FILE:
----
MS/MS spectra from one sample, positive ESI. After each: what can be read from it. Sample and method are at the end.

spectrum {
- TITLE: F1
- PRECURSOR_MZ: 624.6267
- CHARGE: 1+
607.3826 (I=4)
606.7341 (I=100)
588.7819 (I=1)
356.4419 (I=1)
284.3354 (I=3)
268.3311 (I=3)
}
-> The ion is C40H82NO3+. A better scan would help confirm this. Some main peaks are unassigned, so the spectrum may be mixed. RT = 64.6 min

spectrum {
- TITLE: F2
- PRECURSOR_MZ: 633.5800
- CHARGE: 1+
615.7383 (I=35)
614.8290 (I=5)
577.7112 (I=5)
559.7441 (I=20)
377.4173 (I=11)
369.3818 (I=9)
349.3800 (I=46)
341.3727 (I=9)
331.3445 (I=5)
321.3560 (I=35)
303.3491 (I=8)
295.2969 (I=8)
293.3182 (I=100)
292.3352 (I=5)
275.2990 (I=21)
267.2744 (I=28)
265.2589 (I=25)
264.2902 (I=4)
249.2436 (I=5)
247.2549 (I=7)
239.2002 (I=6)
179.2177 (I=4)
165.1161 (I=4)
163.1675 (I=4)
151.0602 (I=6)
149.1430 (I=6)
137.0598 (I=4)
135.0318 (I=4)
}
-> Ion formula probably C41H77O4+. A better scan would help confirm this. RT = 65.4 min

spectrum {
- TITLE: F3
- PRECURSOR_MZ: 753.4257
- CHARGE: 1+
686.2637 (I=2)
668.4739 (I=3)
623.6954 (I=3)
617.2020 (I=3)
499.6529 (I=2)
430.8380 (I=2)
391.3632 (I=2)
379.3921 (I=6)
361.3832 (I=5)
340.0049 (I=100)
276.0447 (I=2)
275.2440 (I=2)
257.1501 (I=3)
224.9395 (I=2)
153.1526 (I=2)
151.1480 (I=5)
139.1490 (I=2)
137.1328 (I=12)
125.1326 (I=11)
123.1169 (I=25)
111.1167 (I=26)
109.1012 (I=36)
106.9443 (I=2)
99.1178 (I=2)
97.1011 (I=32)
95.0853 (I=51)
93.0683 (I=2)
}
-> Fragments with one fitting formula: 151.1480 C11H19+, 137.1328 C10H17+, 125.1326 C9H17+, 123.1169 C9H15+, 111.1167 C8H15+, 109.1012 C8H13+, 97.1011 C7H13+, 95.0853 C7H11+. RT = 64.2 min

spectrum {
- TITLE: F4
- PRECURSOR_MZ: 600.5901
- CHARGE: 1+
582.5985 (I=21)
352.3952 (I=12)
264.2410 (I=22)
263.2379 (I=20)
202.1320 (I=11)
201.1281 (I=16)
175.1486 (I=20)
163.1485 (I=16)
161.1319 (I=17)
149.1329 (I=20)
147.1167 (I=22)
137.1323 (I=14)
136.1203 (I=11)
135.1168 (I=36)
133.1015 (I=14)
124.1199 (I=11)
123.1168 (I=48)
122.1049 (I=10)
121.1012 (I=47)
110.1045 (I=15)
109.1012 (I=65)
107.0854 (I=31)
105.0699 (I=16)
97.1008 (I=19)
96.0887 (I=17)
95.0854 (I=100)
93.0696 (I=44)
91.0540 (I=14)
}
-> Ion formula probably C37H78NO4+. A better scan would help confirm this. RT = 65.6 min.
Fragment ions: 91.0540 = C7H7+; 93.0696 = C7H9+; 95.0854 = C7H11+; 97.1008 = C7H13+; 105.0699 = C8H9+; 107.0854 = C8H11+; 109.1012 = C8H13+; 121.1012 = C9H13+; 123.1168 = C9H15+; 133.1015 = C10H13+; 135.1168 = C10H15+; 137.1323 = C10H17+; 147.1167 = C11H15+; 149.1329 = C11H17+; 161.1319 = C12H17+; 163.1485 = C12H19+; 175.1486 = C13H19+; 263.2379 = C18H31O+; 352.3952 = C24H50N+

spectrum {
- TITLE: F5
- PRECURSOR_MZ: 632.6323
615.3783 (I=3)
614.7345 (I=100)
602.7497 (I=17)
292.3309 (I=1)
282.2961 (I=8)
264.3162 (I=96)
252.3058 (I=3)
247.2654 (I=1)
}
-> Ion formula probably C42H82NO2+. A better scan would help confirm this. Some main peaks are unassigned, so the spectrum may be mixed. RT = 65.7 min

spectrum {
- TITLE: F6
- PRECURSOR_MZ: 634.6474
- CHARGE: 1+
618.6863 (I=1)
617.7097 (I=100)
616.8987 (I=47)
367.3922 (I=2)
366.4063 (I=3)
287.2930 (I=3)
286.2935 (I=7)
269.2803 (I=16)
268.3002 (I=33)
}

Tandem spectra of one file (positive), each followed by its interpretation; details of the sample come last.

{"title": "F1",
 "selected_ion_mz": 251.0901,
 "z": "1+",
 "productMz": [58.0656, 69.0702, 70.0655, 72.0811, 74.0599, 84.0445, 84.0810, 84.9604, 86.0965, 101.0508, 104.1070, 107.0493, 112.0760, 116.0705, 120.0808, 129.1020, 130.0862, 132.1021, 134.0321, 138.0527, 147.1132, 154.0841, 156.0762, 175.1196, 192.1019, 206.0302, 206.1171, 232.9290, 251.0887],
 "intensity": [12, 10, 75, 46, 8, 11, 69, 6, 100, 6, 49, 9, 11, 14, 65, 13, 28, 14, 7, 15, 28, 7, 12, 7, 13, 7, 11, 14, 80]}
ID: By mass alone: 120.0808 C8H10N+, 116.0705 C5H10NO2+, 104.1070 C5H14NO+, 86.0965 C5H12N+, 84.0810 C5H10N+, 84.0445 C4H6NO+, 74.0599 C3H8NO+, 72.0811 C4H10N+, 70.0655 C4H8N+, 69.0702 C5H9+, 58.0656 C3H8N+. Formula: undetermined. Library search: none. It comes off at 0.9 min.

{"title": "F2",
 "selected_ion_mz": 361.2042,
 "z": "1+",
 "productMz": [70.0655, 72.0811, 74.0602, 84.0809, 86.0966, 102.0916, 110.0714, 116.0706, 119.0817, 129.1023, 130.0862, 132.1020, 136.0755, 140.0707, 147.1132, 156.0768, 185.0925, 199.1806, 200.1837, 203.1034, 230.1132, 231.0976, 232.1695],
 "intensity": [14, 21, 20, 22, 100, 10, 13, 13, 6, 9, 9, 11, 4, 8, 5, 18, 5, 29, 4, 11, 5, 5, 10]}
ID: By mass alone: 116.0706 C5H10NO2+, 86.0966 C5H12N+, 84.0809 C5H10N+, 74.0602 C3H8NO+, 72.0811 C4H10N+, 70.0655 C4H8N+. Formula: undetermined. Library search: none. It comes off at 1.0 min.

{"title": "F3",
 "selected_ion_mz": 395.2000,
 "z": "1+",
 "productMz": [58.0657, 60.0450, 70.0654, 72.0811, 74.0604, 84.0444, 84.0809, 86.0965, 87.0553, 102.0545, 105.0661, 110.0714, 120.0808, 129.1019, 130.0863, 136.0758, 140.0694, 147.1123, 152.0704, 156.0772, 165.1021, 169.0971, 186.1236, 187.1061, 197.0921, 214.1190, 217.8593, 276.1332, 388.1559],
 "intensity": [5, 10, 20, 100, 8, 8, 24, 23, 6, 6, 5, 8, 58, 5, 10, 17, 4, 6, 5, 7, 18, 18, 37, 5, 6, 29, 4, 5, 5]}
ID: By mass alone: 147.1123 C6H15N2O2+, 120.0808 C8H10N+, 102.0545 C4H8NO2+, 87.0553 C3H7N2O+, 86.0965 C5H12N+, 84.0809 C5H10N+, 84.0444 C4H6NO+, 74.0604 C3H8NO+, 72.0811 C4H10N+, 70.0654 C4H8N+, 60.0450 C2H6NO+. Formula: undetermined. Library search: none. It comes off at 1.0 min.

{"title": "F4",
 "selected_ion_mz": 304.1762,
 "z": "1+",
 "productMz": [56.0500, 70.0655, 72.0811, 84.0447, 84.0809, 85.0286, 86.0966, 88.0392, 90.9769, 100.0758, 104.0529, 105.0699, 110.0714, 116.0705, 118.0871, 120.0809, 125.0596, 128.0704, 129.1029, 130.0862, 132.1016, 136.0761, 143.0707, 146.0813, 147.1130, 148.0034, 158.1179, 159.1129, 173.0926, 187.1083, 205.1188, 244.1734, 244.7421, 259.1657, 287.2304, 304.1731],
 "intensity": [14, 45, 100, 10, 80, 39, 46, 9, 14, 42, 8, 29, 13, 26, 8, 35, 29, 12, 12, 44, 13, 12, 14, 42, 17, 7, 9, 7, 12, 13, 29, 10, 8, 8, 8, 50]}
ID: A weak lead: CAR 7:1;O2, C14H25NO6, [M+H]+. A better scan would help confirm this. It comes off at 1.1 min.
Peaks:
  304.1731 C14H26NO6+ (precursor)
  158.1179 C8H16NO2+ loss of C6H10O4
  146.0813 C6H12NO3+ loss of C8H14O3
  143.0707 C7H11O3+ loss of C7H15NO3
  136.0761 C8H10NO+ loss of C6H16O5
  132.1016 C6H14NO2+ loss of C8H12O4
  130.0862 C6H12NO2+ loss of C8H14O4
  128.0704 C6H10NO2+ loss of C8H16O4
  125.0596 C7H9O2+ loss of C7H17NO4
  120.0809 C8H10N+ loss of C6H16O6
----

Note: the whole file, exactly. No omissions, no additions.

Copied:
MS/MS spectra from one sample, positive ESI. After each: what can be read from it. Sample and method are at the end.

spectrum {
- TITLE: F1
- PRECURSOR_MZ: 624.6267
- CHARGE: 1+
607.3826 (I=4)
606.7341 (I=100)
588.7819 (I=1)
356.4419 (I=1)
284.3354 (I=3)
268.3311 (I=3)
}
-> The ion is C40H82NO3+. A better scan would help confirm this. Some main peaks are unassigned, so the spectrum may be mixed. RT = 64.6 min

spectrum {
- TITLE: F2
- PRECURSOR_MZ: 633.5800
- CHARGE: 1+
615.7383 (I=35)
614.8290 (I=5)
577.7112 (I=5)
559.7441 (I=20)
377.4173 (I=11)
369.3818 (I=9)
349.3800 (I=46)
341.3727 (I=9)
331.3445 (I=5)
321.3560 (I=35)
303.3491 (I=8)
295.2969 (I=8)
293.3182 (I=100)
292.3352 (I=5)
275.2990 (I=21)
267.2744 (I=28)
265.2589 (I=25)
264.2902 (I=4)
249.2436 (I=5)
247.2549 (I=7)
239.2002 (I=6)
179.2177 (I=4)
165.1161 (I=4)
163.1675 (I=4)
151.0602 (I=6)
149.1430 (I=6)
137.0598 (I=4)
135.0318 (I=4)
}
-> Ion formula probably C41H77O4+. A better scan would help confirm this. RT = 65.4 min

spectrum {
- TITLE: F3
- PRECURSOR_MZ: 753.4257
- CHARGE: 1+
686.2637 (I=2)
668.4739 (I=3)
623.6954 (I=3)
617.2020 (I=3)
499.6529 (I=2)
430.8380 (I=2)
391.3632 (I=2)
379.3921 (I=6)
361.3832 (I=5)
340.0049 (I=100)
276.0447 (I=2)
275.2440 (I=2)
257.1501 (I=3)
224.9395 (I=2)
153.1526 (I=2)
151.1480 (I=5)
139.1490 (I=2)
137.1328 (I=12)
125.1326 (I=11)
123.1169 (I=25)
111.1167 (I=26)
109.1012 (I=36)
106.9443 (I=2)
99.1178 (I=2)
97.1011 (I=32)
95.0853 (I=51)
93.0683 (I=2)
}
-> Fragments with one fitting formula: 151.1480 C11H19+, 137.1328 C10H17+, 125.1326 C9H17+, 123.1169 C9H15+, 111.1167 C8H15+, 109.1012 C8H13+, 97.1011 C7H13+, 95.0853 C7H11+. RT = 64.2 min

spectrum {
- TITLE: F4
- PRECURSOR_MZ: 600.5901
- CHARGE: 1+
582.5985 (I=21)
352.3952 (I=12)
264.2410 (I=22)
263.2379 (I=20)
202.1320 (I=11)
201.1281 (I=16)
175.1486 (I=20)
163.1485 (I=16)
161.1319 (I=17)
149.1329 (I=20)
147.1167 (I=22)
137.1323 (I=14)
136.1203 (I=11)
135.1168 (I=36)
133.1015 (I=14)
124.1199 (I=11)
123.1168 (I=48)
122.1049 (I=10)
121.1012 (I=47)
110.1045 (I=15)
109.1012 (I=65)
107.0854 (I=31)
105.0699 (I=16)
97.1008 (I=19)
96.0887 (I=17)
95.0854 (I=100)
93.0696 (I=44)
91.0540 (I=14)
}
-> Ion formula probably C37H78NO4+. A better scan would help confirm this. RT = 65.6 min.
Fragment ions: 91.0540 = C7H7+; 93.0696 = C7H9+; 95.0854 = C7H11+; 97.1008 = C7H13+; 105.0699 = C8H9+; 107.0854 = C8H11+; 109.1012 = C8H13+; 121.1012 = C9H13+; 123.1168 = C9H15+; 133.1015 = C10H13+; 135.1168 = C10H15+; 137.1323 = C10H17+; 147.1167 = C11H15+; 149.1329 = C11H17+; 161.1319 = C12H17+; 163.1485 = C12H19+; 175.1486 = C13H19+; 263.2379 = C18H31O+; 352.3952 = C24H50N+

spectrum {
- TITLE: F5
- PRECURSOR_MZ: 632.6323
615.3783 (I=3)
614.7345 (I=100)
602.7497 (I=17)
292.3309 (I=1)
282.2961 (I=8)
264.3162 (I=96)
252.3058 (I=3)
247.2654 (I=1)
}
-> Ion formula probably C42H82NO2+. A better scan would help confirm this. Some main peaks are unassigned, so the spectrum may be mixed. RT = 65.7 min

spectrum {
- TITLE: F6
- PRECURSOR_MZ: 634.6474
- CHARGE: 1+
618.6863 (I=1)
617.7097 (I=100)
616.8987 (I=47)
367.3922 (I=2)
366.4063 (I=3)
287.2930 (I=3)
286.2935 (I=7)
269.2803 (I=16)
268.3002 (I=33)
}

Tandem spectra of one file (positive), each followed by its interpretation; details of the sample come last.

{"title": "F1",
 "selected_ion_mz": 251.0901,
 "z": "1+",
 "productMz": [58.0656, 69.0702, 70.0655, 72.0811, 74.0599, 84.0445, 84.0810, 84.9604, 86.0965, 101.0508, 104.1070, 107.0493, 112.0760, 116.0705, 120.0808, 129.1020, 130.0862, 132.1021, 134.0321, 138.0527, 147.1132, 154.0841, 156.0762, 175.1196, 192.1019, 206.0302, 206.1171, 232.9290, 251.0887],
 "intensity": [12, 10, 75, 46, 8, 11, 69, 6, 100, 6, 49, 9, 11, 14, 65, 13, 28, 14, 7, 15, 28, 7, 12, 7, 13, 7, 11, 14, 80]}
ID: By mass alone: 120.0808 C8H10N+, 116.0705 C5H10NO2+, 104.1070 C5H14NO+, 86.0965 C5H12N+, 84.0810 C5H10N+, 84.0445 C4H6NO+, 74.0599 C3H8NO+, 72.0811 C4H10N+, 70.0655 C4H8N+, 69.0702 C5H9+, 58.0656 C3H8N+. Formula: undetermined. Library search: none. It comes off at 0.9 min.

{"title": "F2",
 "selected_ion_mz": 361.2042,
 "z": "1+",
 "productMz": [70.0655, 72.0811, 74.0602, 84.0809, 86.0966, 102.0916, 110.0714, 116.0706, 119.0817, 129.1023, 130.0862, 132.1020, 136.0755, 140.0707, 147.1132, 156.0768, 185.0925, 199.1806, 200.1837, 203.1034, 230.1132, 231.0976, 232.1695],
 "intensity": [14, 21, 20, 22, 100, 10, 13, 13, 6, 9, 9, 11, 4, 8, 5, 18, 5, 29, 4, 11, 5, 5, 10]}
ID: By mass alone: 116.0706 C5H10NO2+, 86.0966 C5H12N+, 84.0809 C5H10N+, 74.0602 C3H8NO+, 72.0811 C4H10N+, 70.0655 C4H8N+. Formula: undetermined. Library search: none. It comes off at 1.0 min.

{"title": "F3",
 "selected_ion_mz": 395.2000,
 "z": "1+",
 "productMz": [58.0657, 60.0450, 70.0654, 72.0811, 74.0604, 84.0444, 84.0809, 86.0965, 87.0553, 102.0545, 105.0661, 110.0714, 120.0808, 129.1019, 130.0863, 136.0758, 140.0694, 147.1123, 152.0704, 156.0772, 165.1021, 169.0971, 186.1236, 187.1061, 197.0921, 214.1190, 217.8593, 276.1332, 388.1559],
 "intensity": [5, 10, 20, 100, 8, 8, 24, 23, 6, 6, 5, 8, 58, 5, 10, 17, 4, 6, 5, 7, 18, 18, 37, 5, 6, 29, 4, 5, 5]}
ID: By mass alone: 147.1123 C6H15N2O2+, 120.0808 C8H10N+, 102.0545 C4H8NO2+, 87.0553 C3H7N2O+, 86.0965 C5H12N+, 84.0809 C5H10N+, 84.0444 C4H6NO+, 74.0604 C3H8NO+, 72.0811 C4H10N+, 70.0654 C4H8N+, 60.0450 C2H6NO+. Formula: undetermined. Library search: none. It comes off at 1.0 min.

{"title": "F4",
 "selected_ion_mz": 304.1762,
 "z": "1+",
 "productMz": [56.0500, 70.0655, 72.0811, 84.0447, 84.0809, 85.0286, 86.0966, 88.0392, 90.9769, 100.0758, 104.0529, 105.0699, 110.0714, 116.0705, 118.0871, 120.0809, 125.0596, 128.0704, 129.1029, 130.0862, 132.1016, 136.0761, 143.0707, 146.0813, 147.1130, 148.0034, 158.1179, 159.1129, 173.0926, 187.1083, 205.1188, 244.1734, 244.7421, 259.1657, 287.2304, 304.1731],
 "intensity": [14, 45, 100, 10, 80, 39, 46, 9, 14, 42, 8, 29, 13, 26, 8, 35, 29, 12, 12, 44, 13, 12, 14, 42, 17, 7, 9, 7, 12, 13, 29, 10, 8, 8, 8, 50]}
ID: A weak lead: CAR 7:1;O2, C14H25NO6, [M+H]+. A better scan would help confirm this. It comes off at 1.1 min.
Peaks:
  304.1731 C14H26NO6+ (precursor)
  158.1179 C8H16NO2+ loss of C6H10O4
  146.0813 C6H12NO3+ loss of C8H14O3
  143.0707 C7H11O3+ loss of C7H15NO3
  136.0761 C8H10NO+ loss of C6H16O5
  132.1016 C6H14NO2+ loss of C8H12O4
  130.0862 C6H12NO2+ loss of C8H14O4
  128.0704 C6H10NO2+ loss of C8H16O4
  125.0596 C7H9O2+ loss of C7H17NO4
  120.0809 C8H10N+ loss of C6H16O6